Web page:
By Robert Purdew, Farm Carbon and Soils Advisor
There is a growing concern about carbon “tunnel vision” in agriculture, where the sole focus is on reducing emissions without considering the bigger picture. Reducing emissions is crucial, yet it’s important to acknowledge that it is only one piece of the puzzle and focusing solely on carbon can neglect factors such as soil health, water quality, biodiversity and other issues such as pollution. There is also often concern from farmers about how the pressures to achieve net zero targets can impact profitability, especially when incentives to be net zero are limited or non-existent, and investments in the infrastructure and technology required to transition to low-carbon farming are high.
But this doesn’t have to be the case. We can use an understanding of a farm’s emissions to make informed decisions to change management practices that can lead directly to both reduced emissions and increased profitability, and we can point to an increased number of farmers who are doing just this.
Mike and Sam Roberts farm 435 acres at Blable Farm, of which a large proportion is down to herbal leys. After Sam returned to the farm in 2018 a decision was made to review the whole operation and, in conjunction with James Daniel of Precision Grazing, the decision was made to reduce the herd slightly from 180 to 150 cows, implement rotational grazing on diverse leys and to focus on reducing inputs and improving soil health.
Cattle out wintering at Blable Farm
The effects were immediate and obvious. Soil health has seen a rapid improvement with better structure, increased earthworm numbers and soil organic matter is on the rise. The grazing period has been increased from 6 to 12 months and the farm hasn’t bought fertiliser since 2021, with none being used last year. Importantly, animal performance has increased in line with improved soil health and while cow numbers were reduced initially Mike and Sam are looking at increasing numbers again. All of this has seen a significant saving on input costs which has been re-invested into the business, including a full soil audit to better understand how soil health is improving. In line with reduced costs on-farm emissions have been reduced significantly with Mike confident the farm can reach net zero within 5 years, a commitment made as part of being a demo farm for the Farm Net Zero project.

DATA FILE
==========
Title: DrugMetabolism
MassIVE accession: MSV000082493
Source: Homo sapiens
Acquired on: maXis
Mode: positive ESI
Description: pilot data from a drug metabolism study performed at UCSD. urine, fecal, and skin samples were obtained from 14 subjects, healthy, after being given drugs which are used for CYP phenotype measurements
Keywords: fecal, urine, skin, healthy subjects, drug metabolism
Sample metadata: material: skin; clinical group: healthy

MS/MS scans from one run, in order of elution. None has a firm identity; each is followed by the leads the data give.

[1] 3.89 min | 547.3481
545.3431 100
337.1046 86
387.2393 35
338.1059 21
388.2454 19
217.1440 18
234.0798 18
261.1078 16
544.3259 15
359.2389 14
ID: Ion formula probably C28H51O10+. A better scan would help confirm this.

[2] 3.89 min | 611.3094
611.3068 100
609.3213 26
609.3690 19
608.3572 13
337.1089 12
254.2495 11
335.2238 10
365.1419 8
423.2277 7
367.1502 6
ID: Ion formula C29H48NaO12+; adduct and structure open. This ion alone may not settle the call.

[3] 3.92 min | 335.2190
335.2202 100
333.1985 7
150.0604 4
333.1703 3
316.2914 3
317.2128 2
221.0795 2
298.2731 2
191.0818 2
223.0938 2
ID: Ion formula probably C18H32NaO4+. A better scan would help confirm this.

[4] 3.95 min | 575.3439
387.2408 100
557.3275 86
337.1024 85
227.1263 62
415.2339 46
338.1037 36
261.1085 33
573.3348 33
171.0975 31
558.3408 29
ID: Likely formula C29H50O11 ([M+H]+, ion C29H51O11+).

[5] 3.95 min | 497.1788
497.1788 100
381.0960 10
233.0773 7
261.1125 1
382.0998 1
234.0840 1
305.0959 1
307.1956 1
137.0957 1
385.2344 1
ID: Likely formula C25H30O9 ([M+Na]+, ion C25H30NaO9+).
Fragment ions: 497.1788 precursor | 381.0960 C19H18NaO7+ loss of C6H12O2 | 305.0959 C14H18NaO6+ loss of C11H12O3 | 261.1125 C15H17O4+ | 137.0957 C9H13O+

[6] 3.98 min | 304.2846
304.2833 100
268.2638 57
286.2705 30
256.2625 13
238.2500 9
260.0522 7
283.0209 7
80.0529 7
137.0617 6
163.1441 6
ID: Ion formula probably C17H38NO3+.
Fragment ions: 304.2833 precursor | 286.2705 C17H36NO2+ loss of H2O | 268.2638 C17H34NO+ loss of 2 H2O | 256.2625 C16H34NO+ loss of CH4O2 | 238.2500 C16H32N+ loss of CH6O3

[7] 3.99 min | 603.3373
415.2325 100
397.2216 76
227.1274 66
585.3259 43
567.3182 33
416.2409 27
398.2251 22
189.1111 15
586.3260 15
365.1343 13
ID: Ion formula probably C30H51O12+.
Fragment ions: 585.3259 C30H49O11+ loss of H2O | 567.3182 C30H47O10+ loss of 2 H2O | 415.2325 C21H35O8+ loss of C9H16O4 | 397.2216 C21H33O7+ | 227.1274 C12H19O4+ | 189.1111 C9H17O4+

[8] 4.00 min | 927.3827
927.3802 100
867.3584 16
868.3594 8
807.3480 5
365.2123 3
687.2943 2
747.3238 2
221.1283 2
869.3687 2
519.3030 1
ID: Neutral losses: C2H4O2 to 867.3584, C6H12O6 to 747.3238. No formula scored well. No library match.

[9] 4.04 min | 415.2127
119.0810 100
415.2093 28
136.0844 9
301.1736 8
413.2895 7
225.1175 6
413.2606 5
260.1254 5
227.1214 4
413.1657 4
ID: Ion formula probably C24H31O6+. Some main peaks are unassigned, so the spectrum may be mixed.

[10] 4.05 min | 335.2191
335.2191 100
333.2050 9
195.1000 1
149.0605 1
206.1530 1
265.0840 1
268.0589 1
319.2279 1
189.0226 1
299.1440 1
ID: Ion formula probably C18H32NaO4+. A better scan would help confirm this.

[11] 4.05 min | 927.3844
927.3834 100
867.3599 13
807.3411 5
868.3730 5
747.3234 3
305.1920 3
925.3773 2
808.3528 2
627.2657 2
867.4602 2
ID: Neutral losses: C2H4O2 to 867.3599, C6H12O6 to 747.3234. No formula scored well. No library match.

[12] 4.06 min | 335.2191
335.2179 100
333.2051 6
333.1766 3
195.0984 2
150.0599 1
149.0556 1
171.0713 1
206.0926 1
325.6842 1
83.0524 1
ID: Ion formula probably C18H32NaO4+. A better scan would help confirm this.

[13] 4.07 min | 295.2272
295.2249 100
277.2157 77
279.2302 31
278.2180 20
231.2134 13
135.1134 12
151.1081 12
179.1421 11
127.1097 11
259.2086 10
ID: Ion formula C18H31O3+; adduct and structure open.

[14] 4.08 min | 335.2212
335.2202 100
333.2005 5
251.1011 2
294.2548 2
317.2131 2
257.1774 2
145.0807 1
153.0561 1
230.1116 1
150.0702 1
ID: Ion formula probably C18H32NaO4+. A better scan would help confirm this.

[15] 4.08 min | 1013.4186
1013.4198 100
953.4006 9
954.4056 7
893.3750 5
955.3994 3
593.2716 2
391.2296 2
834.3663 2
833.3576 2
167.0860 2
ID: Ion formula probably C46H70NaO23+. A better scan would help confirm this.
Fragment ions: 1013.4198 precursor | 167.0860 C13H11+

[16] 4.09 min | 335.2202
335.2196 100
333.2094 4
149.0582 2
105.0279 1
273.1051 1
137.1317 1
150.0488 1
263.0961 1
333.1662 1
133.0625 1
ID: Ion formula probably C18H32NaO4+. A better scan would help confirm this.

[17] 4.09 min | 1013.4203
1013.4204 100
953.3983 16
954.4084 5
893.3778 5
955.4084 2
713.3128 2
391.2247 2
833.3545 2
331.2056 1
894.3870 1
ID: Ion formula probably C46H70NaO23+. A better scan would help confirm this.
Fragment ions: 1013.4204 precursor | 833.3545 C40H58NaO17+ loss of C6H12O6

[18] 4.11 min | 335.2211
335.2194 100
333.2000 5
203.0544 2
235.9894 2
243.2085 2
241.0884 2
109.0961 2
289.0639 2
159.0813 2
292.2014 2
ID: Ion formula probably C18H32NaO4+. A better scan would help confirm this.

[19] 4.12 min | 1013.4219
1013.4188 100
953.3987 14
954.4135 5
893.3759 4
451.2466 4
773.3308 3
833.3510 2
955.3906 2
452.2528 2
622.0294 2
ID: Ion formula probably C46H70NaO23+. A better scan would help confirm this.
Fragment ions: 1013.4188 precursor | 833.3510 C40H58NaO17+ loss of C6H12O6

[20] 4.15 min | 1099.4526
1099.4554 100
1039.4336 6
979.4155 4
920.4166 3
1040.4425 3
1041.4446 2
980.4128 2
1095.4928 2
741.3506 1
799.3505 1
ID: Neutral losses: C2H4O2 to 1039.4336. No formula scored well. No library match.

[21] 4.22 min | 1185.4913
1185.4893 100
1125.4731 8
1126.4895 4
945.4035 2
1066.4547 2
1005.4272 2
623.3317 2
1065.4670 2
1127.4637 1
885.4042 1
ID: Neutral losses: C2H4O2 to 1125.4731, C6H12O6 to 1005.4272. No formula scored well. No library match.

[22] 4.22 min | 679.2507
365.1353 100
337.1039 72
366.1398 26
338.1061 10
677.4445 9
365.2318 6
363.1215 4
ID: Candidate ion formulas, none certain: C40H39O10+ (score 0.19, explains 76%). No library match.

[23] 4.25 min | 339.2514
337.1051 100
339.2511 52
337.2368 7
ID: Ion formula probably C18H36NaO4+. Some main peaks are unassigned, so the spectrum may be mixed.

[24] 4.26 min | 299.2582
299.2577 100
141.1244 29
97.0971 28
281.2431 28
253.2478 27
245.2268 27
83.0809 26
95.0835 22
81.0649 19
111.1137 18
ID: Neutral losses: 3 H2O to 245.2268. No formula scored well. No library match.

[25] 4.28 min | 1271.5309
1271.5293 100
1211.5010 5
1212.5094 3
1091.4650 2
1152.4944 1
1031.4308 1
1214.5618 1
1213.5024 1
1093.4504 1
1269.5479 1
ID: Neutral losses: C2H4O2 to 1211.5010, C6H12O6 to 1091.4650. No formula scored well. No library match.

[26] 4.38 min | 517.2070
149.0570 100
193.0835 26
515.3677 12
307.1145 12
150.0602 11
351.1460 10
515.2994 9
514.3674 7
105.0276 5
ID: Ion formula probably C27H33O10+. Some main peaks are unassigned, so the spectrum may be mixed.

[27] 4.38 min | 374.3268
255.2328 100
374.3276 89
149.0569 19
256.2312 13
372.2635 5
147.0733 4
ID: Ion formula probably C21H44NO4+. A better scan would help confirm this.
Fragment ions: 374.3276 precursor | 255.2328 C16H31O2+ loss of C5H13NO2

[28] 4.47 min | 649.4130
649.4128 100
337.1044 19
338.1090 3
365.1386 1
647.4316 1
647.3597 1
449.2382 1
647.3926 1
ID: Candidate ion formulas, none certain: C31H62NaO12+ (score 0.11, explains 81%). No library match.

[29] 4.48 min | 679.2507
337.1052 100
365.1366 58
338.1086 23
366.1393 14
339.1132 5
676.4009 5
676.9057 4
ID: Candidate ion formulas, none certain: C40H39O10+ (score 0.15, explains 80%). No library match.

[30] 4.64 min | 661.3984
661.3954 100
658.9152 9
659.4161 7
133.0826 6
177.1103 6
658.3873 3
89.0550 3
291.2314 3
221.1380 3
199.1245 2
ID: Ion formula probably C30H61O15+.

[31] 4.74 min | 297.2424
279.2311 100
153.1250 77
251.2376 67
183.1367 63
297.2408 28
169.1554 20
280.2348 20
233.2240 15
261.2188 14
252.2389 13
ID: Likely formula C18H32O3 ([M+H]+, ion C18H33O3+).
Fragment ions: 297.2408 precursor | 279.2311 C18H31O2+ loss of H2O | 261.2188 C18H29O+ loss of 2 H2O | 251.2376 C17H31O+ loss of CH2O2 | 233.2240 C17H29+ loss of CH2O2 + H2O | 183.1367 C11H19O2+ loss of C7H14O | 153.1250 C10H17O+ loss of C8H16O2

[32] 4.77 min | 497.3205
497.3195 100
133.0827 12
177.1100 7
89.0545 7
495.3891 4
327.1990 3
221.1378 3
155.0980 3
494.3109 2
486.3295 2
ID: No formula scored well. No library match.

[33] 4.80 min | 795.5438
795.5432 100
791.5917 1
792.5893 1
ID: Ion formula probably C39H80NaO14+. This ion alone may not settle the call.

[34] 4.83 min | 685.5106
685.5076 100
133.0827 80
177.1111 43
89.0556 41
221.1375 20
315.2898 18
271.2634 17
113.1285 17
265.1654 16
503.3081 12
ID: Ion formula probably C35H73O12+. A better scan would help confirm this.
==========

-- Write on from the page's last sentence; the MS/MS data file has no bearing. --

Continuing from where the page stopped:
Another example of a farmer using an understanding of their carbon footprint to drive down costs and improve profitability is Tom Burge of Oaremead Farm. Tom farms 760 acres of grassland on Exmoor and runs both a suckler herd and commercial sheep flock. In 2017 Tom began shifting to a more regenerative farming system which predominantly focussed on an improvement in grazing management, once again aided by James Daniel from Precision Grazing.
Over 5 years, Tom has completely cut out the use of artificial fertiliser and reduced his feed use by over 70%. This has been made possible by an increase in dry matter grown of 0.9 tDM/ha, through improved grazing management, and has reduced input costs by 50%, with a similar reduction in emissions from inputs, as shown in the chart below. Crucially the farm is now profitable before taking into account income from subsidies and environmental schemes. In the next 5 years, Tom plans to completely cut out bought-in feed and to have halved fuel use and, like Mike and Sam, be well on the road to net zero while remaining highly productive and profitable.
Oaremead Farm emissions from inputs
These are just two of an increasing number of examples that we are coming across as we work with more and more farmers who are using their carbon emissions as just one metric to help improve their farm businesses. And far from impacting just a farm’s emissions and bottom line, the management changes that are being implemented are having beneficial impacts on those ecosystem services mentioned previously, soil health, biodiversity, water quality and reduced pollution. Proof if ever it was needed of the potential for long-term sustainability within our farming systems.